The latest video attributed to the Islamic State was produced in a studio with a green screen backdrop and not shot at an outdoor location, according to the Associated Press.
The video, supposed produced by the Islamic State’s al-Furqan media arm show two Japanese men, Kenji Goto, a journalist, and Haruna Yukawa, who runs a security company, kneeling beside a black-clad “Jihad John” who demands the Japanese government pay a $200 million ransom for the release of the men.
The deadline for the ransom passed on Friday without incident.
Veryan Khan, editorial director for the Terrorism Research and Analysis Consortium, said a number of things reveal that the video is fake.
The lighting is obviously staged, he said, and a wind fluttering a hostage’s jumpsuit is noiseless.
Previous videos purportedly showing the execution of James Foley, Steven Sotloff, Peter Kassig, David Haines and Alan Henning were produced in similar fashion.
In August, an international forensic science company concluded that the video allegedly showing the execution of James Foley was a fake using “camera trickery and slick post-production techniques.”
The Steven Sotloff beheading video was supposedly obtained by SITE Intelligence Group, an organization linked to the Department of Justice, the Department of the Treasury, and the Department of Homeland Security.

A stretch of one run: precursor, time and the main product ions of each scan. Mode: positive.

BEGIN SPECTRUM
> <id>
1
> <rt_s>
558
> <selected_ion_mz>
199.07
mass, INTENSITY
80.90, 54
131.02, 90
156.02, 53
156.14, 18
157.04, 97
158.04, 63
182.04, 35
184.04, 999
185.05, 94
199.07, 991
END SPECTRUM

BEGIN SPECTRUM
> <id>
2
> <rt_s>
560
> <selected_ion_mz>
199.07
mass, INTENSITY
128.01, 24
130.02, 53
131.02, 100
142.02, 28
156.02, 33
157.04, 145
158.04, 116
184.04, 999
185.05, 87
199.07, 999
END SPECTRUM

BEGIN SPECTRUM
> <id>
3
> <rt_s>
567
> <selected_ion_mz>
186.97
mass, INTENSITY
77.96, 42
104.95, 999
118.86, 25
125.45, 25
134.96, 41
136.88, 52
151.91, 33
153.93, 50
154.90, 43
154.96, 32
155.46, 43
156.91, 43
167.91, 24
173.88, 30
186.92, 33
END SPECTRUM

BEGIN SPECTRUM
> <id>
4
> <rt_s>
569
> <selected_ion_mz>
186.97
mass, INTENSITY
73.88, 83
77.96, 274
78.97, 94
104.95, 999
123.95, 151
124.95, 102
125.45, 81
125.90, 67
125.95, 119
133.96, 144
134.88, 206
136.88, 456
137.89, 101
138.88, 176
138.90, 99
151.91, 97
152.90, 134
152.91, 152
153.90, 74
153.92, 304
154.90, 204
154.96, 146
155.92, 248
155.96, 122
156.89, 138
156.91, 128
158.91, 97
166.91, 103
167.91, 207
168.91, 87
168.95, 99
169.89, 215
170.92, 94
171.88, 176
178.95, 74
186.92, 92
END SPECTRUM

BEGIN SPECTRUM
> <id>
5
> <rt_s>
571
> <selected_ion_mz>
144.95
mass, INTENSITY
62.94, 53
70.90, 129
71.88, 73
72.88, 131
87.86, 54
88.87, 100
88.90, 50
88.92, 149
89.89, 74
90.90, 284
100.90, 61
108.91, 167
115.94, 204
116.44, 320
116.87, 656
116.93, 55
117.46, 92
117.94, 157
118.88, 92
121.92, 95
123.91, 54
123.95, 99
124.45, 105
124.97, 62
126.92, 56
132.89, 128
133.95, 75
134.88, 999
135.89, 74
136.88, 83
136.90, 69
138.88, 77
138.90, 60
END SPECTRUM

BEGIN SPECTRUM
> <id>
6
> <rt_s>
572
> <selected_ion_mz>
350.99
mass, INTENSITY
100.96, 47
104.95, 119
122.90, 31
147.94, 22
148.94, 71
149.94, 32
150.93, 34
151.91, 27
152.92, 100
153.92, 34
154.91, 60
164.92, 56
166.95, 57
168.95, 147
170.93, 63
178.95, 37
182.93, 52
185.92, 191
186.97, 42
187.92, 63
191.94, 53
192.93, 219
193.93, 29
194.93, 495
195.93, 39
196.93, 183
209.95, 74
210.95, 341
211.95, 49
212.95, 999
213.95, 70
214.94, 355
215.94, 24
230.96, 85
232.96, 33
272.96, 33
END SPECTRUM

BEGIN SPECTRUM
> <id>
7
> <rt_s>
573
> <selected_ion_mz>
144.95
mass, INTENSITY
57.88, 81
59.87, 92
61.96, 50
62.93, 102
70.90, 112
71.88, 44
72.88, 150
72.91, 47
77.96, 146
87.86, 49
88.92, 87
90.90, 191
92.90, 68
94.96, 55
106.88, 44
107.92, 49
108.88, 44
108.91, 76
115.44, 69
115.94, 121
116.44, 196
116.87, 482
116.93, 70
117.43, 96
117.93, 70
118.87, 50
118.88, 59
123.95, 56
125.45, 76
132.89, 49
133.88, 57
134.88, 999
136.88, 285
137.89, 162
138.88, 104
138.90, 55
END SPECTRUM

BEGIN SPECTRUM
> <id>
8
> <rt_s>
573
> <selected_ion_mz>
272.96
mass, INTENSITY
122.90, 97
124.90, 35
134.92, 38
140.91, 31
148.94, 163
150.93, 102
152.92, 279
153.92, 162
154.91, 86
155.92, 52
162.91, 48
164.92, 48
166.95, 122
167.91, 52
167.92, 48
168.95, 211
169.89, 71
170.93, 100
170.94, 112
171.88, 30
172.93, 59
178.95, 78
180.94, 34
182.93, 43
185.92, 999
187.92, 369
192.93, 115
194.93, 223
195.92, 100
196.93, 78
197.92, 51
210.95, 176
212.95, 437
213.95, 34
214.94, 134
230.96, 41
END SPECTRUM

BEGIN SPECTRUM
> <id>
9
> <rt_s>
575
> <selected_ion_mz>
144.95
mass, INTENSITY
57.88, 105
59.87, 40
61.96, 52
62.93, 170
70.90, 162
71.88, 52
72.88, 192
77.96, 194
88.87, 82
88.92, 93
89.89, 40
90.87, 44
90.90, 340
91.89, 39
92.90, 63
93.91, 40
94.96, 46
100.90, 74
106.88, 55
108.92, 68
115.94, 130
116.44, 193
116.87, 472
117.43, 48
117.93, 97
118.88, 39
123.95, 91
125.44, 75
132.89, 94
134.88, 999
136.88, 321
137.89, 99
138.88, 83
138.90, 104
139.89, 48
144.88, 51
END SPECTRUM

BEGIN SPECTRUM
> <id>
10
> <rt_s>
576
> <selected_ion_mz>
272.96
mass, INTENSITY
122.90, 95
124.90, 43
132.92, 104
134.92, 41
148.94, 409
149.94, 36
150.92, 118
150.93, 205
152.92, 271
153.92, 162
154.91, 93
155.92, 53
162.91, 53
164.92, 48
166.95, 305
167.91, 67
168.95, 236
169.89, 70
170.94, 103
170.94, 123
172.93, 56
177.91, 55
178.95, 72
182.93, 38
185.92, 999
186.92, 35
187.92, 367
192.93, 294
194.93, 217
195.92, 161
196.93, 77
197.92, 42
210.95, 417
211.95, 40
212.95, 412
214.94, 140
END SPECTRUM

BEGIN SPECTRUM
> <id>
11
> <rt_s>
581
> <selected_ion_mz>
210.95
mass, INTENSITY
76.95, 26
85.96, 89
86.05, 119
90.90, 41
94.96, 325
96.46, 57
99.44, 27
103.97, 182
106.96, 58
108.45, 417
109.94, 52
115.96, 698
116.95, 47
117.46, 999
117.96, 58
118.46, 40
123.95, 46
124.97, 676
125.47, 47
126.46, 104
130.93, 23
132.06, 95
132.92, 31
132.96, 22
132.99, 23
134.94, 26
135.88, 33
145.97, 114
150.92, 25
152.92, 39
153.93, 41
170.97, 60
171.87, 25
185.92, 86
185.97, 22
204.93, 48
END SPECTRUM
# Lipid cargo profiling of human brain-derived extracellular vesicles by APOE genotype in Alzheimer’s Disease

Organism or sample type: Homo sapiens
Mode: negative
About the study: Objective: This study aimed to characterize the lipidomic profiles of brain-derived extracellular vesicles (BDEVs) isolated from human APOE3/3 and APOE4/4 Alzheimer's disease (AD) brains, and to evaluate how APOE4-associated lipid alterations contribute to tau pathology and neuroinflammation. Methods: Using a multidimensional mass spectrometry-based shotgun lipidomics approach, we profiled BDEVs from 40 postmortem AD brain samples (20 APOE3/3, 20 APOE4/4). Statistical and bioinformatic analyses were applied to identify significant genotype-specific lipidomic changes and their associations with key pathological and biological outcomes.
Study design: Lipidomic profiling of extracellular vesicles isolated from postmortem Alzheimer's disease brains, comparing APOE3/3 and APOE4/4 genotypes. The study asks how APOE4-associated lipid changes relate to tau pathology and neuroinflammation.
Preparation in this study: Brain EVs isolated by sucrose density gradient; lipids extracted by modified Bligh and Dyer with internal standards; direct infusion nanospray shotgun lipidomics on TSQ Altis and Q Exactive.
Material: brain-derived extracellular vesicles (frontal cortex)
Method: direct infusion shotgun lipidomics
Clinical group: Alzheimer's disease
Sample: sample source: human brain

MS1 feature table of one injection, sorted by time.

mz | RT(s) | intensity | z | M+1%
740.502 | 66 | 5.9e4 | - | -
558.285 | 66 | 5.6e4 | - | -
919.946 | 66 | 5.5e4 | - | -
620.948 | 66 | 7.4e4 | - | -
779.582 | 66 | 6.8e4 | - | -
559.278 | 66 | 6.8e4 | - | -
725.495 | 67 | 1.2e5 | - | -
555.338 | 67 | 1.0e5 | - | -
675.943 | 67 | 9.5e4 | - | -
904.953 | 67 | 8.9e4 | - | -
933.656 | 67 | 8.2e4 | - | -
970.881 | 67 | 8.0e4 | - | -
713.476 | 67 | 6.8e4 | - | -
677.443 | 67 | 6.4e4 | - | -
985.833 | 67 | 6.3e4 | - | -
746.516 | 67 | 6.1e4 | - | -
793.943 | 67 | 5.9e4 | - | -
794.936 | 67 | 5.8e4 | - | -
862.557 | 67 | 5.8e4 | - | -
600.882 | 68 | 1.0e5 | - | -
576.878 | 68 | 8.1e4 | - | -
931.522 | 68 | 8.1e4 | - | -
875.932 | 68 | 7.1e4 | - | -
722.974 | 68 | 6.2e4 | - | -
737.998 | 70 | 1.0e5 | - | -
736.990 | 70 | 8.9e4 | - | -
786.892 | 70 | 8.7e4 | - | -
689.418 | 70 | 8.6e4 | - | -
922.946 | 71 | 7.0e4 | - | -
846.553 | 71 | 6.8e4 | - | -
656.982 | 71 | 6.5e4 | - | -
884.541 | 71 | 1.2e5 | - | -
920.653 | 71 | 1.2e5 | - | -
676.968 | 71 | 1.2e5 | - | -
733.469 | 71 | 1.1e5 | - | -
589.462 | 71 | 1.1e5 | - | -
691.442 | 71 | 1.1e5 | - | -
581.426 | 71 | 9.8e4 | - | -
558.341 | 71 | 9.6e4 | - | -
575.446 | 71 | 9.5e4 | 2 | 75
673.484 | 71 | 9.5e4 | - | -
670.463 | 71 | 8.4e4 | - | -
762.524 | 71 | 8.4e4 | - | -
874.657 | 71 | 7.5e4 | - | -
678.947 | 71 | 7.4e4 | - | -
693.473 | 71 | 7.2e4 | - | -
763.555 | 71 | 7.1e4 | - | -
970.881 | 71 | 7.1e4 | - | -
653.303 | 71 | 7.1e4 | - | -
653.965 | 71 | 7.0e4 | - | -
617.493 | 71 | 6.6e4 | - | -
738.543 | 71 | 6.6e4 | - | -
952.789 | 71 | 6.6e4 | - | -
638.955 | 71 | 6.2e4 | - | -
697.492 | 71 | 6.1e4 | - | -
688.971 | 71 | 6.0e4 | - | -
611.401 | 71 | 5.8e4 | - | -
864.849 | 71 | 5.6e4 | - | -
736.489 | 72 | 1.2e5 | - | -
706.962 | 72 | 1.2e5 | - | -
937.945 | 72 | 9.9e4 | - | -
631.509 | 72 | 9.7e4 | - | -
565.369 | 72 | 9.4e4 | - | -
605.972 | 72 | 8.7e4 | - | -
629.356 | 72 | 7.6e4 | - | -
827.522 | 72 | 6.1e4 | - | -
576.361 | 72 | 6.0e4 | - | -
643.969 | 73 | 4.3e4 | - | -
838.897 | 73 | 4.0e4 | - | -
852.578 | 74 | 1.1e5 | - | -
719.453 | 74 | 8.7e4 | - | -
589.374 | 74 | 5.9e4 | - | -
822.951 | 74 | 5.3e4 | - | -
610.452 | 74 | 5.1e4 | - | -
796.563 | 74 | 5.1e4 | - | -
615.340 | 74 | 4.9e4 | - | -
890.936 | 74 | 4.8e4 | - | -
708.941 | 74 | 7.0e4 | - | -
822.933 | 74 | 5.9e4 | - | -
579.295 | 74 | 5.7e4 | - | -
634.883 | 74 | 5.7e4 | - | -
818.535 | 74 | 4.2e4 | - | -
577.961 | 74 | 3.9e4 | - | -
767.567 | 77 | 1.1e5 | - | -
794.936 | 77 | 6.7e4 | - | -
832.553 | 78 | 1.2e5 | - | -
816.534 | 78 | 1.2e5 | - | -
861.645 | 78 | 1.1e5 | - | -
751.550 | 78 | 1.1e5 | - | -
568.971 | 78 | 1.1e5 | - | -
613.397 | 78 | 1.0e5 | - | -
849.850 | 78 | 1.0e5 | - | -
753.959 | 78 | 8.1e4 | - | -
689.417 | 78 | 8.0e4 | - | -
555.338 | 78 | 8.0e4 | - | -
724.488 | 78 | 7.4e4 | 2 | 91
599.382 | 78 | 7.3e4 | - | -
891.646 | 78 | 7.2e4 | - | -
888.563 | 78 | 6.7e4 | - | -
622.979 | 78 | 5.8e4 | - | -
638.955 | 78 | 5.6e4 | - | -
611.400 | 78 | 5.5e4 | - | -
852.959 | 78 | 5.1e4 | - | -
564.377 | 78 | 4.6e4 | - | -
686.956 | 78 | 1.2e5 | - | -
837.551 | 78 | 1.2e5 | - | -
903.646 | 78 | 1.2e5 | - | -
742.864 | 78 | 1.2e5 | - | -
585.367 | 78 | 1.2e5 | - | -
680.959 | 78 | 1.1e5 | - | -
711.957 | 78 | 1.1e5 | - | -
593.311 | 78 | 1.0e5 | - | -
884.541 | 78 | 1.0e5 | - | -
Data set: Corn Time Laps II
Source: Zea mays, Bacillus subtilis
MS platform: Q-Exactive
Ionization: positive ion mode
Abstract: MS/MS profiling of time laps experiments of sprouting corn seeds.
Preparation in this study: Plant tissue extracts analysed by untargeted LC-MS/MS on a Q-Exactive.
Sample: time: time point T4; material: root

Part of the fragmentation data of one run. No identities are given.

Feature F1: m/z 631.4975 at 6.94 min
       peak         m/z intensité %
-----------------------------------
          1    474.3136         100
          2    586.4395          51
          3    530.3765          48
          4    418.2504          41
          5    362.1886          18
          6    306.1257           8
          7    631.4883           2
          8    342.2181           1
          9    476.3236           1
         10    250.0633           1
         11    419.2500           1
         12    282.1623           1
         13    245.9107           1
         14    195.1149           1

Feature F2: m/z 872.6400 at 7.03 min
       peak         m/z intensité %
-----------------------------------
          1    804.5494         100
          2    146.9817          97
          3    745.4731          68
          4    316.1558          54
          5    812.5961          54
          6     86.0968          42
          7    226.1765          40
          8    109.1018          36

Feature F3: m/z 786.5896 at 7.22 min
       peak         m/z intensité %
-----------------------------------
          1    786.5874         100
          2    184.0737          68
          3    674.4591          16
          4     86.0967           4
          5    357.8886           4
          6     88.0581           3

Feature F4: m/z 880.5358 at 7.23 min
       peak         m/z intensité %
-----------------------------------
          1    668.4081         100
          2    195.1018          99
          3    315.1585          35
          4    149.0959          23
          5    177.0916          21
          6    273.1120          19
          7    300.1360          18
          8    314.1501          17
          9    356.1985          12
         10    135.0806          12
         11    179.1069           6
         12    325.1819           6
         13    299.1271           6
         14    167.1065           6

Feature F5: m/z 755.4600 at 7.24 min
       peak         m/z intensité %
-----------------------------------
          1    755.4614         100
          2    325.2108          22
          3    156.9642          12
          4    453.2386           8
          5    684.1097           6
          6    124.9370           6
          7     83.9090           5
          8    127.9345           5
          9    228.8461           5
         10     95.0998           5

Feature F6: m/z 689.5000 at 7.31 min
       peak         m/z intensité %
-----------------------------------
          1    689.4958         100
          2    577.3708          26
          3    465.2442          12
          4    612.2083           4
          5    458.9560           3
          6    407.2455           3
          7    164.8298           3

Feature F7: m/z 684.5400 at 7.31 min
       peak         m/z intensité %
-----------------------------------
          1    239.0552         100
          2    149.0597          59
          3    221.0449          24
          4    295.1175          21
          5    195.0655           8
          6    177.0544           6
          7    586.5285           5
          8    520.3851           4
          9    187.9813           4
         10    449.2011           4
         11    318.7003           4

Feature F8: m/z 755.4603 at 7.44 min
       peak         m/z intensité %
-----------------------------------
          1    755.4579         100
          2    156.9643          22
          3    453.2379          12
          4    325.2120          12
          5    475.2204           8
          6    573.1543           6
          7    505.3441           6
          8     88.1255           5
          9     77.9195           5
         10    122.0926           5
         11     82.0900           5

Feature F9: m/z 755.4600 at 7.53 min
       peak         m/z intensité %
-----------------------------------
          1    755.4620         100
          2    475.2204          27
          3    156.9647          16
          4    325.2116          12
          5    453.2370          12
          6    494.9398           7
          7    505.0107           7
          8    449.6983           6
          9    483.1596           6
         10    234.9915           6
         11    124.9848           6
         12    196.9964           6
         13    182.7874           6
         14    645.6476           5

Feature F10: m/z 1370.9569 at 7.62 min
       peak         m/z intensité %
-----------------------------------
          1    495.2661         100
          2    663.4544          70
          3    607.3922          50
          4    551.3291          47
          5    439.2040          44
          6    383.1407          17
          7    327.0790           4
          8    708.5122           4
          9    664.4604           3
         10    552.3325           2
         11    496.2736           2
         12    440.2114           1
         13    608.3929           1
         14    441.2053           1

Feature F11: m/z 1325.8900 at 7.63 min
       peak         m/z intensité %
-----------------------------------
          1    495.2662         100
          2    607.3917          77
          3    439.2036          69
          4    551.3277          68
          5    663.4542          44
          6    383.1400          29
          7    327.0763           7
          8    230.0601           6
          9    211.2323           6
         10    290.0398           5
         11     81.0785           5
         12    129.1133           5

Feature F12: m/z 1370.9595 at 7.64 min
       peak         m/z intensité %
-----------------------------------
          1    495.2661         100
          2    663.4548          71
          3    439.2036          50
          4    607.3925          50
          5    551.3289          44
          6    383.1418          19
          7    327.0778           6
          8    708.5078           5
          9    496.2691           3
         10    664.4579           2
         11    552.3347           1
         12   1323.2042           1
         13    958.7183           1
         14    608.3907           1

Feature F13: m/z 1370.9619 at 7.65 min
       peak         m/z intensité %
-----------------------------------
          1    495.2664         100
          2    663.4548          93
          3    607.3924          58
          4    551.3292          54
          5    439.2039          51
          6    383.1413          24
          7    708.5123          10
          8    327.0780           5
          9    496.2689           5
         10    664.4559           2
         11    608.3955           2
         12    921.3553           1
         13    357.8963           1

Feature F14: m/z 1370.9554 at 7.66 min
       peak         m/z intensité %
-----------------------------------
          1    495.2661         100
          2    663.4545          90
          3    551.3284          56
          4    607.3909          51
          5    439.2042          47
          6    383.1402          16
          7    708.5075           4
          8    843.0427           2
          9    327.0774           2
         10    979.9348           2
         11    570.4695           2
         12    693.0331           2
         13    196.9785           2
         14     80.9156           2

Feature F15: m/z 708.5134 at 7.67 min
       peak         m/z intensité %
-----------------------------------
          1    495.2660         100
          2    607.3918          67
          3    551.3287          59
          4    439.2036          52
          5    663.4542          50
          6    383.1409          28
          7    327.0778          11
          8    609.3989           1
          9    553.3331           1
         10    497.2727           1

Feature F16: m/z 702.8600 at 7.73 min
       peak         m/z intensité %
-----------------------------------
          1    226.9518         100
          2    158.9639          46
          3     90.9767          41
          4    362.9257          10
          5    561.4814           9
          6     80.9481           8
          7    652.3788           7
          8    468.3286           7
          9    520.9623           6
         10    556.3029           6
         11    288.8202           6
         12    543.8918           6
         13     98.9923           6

In 2006 Neal Krawetz did an image-compression analysis on an al-Qaeda video released by the Intelcenter and concluded its logo was added at the same time as the As-Sahab logo. As-Sahab is supposedly the video production house of al-Qaeda.
“Al-Qaeda have a long and fruitful history of miraculously releasing video tapes at the most opportune political time for the Bush administration,” Paul Joseph Watson wrote the following year. “Both Kerry and Bush attributed the President’s 2004 re-election to Osama Bin Laden’s appearance in a video tape just days before the vote.”
The same process was used with the James Foley and Steven Sotloff videos. Both were timed to coincide with the Obama administration’s scripted response to ISIS and the alleged threat of super-terrorism begging American retaliation, Infowars.com reported in September.
The fact the latest video is an obvious fake prompted the Associated Press to speculate that “the hostage-holders are less free to move about than the Islamic state group would have its enemies believe. It could also be a way for the hostage-takers to further cover their tracks and not give experts any reliable signals to indicate where they are.”
More likely, it reveals that the video was not filmed in an area south of Raqqa in northern Syria, as claimed, and lends credence to the probability the videos are not produced by al-Furqan and are in fact creations of an intelligence agency or one of its contractors.
Rather the fake videos are intended to support a propaganda campaign used to exaggerate the terror threat and ramp up support for a government and military response to it.